In the eleven-and-a-half months that had passed since then, he’d proved an attentive, considerate husband. Well, as attentive as a busy young doctor could be, she amended. He’d held her hand through those first few bewildering months in a strange new country, he’d patiently coached her to drive on the wrong side of the road, he’d helped her choose a college where she could get her feet wet in the American educational system, introduced her to his best friend (the son of a bitch!), made an effort to meet hers, agreed that children could wait, made plans to travel and see the world, and held her through the cold winter nights of northern California.
Thinking back, she couldn’t even think of a single moment in her married existence when she’d thought – there is something wrong. No sixth sense, no feelings of unease, no red alarms, nothing. She distinctly remembered describing her marriage to an envious friend as something out of a fairy tale. He’d enveloped her in a cocoon of romantic perfection, somewhat baffling in its precision… until an explosion in her head had torn it apart like cheap confetti last week at that God-awful party she wished she hadn’t attended.
“No,” she said at last. “Although I think I might have. Given more time, you know?”
“You don’t know the half of it,” she agreed.
“Tell me,” he coaxed.
“Oh, you know…” she thought back. It all suddenly seemed so long ago. “Half a dozen astrologers to set wheels in motion and then the granddaddy of them all to approve the whole thing. A constant stream of uncles and aunties nobody had ever met except for weddings and funerals, all with nephews abroad whom I was sure to suit and be lucky to marry. Then finally, The One. The man decided by destiny to be my husband. For my next seven lifetimes. You know, I always wondered about that.”
“What?” He leaned back more comfortably on the rocks.
“You marry this guy once, right?”
“And then you marry him again in your next seven lifetimes, right?”
“I don’t know.” He linked his arms behind his head pensively.
“Well, you do now!” she snapped, annoyed. “Imagine, will you?”
“Sorry,” he apologized. “What was I thinking?”
“Hm. So, anyway, if you marry him again in your next seven lifetimes then you will presumably be marrying him according to Hindu rites, which means in each lifetime you will be pledging your life to his for the next seven lives. Right? So basically you’re signing up for eternity.”
He stared at her.
“Shall I draw you a diagram?” she asked sarcastically.
“Only if it’s dirty,” he replied with great promptness.
She looked at him in some amusement mingled with increasing irritation. “Why can’t you be like a proper Indian male and be tongue-tied at least once in a while?”
“Have you met every Indian male?”
“No, but –” she began.
“Then you’ve obviously been associating with the inferior sort. Us class acts are never at a loss. Especially with gorgeous women with a taste for banter.”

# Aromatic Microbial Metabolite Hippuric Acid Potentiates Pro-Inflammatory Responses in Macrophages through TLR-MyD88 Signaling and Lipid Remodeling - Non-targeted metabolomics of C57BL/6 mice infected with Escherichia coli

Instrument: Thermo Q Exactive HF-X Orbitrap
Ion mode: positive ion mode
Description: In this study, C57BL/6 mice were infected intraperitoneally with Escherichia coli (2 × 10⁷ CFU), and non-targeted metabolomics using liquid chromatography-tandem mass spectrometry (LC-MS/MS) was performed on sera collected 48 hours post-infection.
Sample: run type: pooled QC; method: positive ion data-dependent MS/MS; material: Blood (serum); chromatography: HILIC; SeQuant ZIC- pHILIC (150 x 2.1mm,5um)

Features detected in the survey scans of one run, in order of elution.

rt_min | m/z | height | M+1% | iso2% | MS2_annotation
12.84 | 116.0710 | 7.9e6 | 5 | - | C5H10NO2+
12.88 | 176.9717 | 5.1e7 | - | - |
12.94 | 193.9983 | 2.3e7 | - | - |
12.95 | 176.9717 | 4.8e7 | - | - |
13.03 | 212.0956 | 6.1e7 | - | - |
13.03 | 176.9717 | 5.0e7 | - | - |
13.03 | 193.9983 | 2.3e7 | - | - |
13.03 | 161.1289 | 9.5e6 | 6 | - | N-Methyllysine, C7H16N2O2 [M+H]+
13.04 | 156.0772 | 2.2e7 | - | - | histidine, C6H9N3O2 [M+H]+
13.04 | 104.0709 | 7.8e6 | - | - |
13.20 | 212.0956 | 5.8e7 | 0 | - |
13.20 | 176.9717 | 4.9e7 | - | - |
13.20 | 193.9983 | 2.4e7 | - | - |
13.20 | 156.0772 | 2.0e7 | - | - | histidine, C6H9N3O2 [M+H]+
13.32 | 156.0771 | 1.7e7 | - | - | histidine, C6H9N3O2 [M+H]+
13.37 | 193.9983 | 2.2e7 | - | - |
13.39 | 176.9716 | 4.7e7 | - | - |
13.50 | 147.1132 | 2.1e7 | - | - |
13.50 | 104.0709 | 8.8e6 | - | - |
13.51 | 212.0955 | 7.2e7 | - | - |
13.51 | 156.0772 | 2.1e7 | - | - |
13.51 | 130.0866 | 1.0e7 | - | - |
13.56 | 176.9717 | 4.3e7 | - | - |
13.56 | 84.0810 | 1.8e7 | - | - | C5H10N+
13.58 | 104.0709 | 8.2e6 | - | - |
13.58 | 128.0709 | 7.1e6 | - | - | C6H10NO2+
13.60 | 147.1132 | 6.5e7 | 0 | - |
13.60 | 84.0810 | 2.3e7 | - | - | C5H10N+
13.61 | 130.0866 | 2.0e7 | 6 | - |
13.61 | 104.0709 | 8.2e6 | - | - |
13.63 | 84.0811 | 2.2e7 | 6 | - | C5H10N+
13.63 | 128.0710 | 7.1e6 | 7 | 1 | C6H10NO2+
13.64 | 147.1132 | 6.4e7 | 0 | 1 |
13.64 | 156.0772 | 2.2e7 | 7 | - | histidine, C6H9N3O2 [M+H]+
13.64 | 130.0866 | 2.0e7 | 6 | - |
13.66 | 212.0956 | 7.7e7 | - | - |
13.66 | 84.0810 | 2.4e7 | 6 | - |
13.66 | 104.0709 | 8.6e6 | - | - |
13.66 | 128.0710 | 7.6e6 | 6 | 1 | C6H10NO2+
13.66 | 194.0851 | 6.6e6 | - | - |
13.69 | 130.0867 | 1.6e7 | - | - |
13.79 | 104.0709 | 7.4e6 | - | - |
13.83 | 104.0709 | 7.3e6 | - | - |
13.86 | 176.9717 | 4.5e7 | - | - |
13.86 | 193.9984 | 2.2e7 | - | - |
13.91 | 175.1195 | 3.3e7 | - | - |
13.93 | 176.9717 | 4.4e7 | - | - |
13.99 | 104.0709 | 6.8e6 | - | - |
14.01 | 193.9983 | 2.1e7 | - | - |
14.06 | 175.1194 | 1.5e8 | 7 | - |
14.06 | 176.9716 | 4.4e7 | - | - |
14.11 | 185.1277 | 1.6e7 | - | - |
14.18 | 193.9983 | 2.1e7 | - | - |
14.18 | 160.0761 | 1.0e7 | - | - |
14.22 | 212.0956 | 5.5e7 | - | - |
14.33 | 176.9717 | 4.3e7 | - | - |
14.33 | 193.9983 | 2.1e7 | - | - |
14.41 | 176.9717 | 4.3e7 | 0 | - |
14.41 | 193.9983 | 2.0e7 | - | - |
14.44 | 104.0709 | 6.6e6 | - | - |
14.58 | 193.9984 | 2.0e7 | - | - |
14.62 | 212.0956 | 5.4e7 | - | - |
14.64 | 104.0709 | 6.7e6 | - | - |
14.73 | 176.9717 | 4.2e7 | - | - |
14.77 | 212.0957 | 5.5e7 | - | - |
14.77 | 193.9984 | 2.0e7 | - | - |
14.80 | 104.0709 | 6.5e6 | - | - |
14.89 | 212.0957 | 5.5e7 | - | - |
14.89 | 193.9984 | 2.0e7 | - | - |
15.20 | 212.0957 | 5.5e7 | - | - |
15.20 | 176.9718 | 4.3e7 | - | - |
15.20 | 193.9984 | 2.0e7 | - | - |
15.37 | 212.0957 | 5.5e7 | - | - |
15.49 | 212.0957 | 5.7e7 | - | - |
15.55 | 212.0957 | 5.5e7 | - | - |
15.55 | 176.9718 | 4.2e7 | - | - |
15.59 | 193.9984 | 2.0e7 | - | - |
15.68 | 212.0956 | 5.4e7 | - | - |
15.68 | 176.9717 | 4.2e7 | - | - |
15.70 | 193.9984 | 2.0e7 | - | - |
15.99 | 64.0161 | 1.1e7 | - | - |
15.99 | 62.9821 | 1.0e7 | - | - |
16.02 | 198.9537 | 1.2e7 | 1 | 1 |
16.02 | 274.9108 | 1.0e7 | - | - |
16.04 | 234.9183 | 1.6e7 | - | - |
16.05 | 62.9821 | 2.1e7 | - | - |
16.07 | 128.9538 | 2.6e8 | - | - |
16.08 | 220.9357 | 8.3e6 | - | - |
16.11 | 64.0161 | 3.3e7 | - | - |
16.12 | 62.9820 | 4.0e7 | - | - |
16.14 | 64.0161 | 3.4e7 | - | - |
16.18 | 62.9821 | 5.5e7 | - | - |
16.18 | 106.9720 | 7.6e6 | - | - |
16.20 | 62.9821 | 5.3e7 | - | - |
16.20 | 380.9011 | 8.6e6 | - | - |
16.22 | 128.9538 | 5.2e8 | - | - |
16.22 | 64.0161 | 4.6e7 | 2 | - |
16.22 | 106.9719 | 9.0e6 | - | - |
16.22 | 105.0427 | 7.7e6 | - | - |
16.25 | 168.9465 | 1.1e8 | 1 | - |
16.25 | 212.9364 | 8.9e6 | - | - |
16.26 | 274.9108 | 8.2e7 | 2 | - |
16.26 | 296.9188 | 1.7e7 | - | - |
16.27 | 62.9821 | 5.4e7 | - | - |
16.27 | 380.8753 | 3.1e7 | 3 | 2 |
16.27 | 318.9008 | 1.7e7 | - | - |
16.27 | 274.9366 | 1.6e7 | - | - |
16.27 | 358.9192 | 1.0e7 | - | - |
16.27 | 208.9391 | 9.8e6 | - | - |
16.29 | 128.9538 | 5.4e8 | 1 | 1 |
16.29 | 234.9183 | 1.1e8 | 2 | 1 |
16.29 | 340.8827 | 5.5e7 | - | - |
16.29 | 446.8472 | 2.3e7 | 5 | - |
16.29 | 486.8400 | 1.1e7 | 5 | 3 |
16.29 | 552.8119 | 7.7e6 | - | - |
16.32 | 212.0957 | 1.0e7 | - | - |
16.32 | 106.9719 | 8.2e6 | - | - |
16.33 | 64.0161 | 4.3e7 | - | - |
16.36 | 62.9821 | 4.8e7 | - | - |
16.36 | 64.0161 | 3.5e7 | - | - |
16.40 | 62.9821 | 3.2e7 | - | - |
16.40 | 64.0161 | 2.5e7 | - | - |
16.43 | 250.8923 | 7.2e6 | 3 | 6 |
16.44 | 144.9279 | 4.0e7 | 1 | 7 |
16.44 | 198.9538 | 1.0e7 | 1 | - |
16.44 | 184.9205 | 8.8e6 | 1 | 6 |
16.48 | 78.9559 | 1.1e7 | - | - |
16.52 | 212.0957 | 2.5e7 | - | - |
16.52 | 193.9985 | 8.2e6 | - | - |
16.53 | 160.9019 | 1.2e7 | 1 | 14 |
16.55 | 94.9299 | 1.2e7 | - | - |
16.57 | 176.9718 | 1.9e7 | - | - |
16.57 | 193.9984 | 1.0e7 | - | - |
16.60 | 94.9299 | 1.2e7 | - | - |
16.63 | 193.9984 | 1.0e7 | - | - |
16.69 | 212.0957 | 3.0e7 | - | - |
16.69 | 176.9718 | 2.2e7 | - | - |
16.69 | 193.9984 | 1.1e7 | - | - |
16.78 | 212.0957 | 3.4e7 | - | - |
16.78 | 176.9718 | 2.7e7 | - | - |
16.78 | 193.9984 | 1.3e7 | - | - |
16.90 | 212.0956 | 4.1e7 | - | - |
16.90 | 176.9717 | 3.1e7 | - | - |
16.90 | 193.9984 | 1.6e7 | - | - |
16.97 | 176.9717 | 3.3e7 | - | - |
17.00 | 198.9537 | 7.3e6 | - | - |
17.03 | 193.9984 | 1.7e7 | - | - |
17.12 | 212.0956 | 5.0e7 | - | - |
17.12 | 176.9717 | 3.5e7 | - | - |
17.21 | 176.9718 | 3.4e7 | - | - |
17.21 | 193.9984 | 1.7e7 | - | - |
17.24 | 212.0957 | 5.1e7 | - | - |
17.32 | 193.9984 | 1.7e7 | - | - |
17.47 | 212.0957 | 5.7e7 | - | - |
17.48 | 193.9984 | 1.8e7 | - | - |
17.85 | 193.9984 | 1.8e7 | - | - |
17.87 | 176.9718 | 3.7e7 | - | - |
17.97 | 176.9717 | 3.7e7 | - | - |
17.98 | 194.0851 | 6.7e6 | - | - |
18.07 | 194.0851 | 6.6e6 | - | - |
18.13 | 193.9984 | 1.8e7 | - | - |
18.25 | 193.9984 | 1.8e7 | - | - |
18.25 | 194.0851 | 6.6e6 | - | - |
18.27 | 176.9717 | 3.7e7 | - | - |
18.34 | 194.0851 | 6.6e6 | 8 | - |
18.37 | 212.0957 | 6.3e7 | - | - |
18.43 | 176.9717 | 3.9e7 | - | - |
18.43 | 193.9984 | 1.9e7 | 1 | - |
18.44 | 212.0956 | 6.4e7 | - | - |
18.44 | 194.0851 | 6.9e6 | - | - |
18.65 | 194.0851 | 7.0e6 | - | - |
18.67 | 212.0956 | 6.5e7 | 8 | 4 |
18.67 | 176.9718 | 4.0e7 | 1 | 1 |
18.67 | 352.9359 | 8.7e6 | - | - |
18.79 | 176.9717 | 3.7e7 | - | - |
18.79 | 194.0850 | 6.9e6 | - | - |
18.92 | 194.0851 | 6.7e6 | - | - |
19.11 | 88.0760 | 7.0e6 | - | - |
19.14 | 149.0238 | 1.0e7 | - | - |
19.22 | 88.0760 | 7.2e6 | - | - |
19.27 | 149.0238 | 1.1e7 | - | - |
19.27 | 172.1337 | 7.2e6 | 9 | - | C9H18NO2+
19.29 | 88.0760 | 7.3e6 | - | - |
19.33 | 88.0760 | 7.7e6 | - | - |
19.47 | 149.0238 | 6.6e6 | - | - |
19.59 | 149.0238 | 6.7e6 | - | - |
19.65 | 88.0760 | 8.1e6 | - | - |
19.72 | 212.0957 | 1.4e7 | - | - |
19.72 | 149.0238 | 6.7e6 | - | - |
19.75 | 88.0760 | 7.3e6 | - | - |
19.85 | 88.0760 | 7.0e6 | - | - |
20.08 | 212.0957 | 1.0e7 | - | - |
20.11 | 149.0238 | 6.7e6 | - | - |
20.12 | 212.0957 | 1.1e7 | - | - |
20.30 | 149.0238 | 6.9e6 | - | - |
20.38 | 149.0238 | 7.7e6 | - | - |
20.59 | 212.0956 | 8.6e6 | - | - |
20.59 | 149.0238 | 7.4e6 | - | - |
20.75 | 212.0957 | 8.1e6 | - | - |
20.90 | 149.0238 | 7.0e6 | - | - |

“Are you calling me a flirt?” she mock-glared at him.
She swatted him lightly on the arm. He had a very nice bicep, she noticed. Great skin too.
“The feeling’s mutual.”
“What?” she glanced up startled.
She blushed. Then thanked the stars for her light coffee complexion. “Where was I?”
“You tell me.” A definitely wicked grin flashed her way.
She looked at him severely. “I just found out my husband of less than a year is gay!”
“Well, you had nothing to do with it,” he pointed out reasonably.
“How can you be so blasé about it?”
“Two things: one, I’m not married to him and two, I’m not the one who had to look his wife in the face and tell her I’m gay.”
Her gaze was speculative. “You’re not offended.”
“By your question? Why should I be?”
“I don’t know, I just know so many men – heterosexual men – who’d be offended.”
“Uh-huh. Not me.”
“Can I ask you something? Did you ever wonder?”
“Whether I was gay? No, I can’t say I did. I always liked women.”
“So, that means…”
“Your husband probably knew a long time ago – by the way, what’s his name?”
“Right – Ajay. And what about you?”
“What about me? I’m straight.”
“No, although personally that’s nice to hear. What’s your name?”
“Thank you. Although honesty compels me to admit I had very little to do with it.”
“That’s alright. I’m sure there were extenuating circumstances.”
She poked him in the arm. “We were talking about Ajay.”
“Right, the guy you’re married to but don’t love who is gay.”
“What am I going to do?” she groaned.
“Well, I can tell you one thing you can’t do – and that’s make a husband out of him. Unless you’re okay with an open marriage?”
“Lorena Bobbitt and I could be first cousins under the skin.”
He winced. “I’ll take that as a no.”
“So, you need to get a divorce.”
“On what grounds?” she wailed, all the one hundred and one evils of her situation washing over her again.
He thought about that. “He doesn’t want to come out of the closet?”
“Would you want to come out to your family? Oh, wait, never mind.” Indian-American families were probably very different from the plain Indian kind.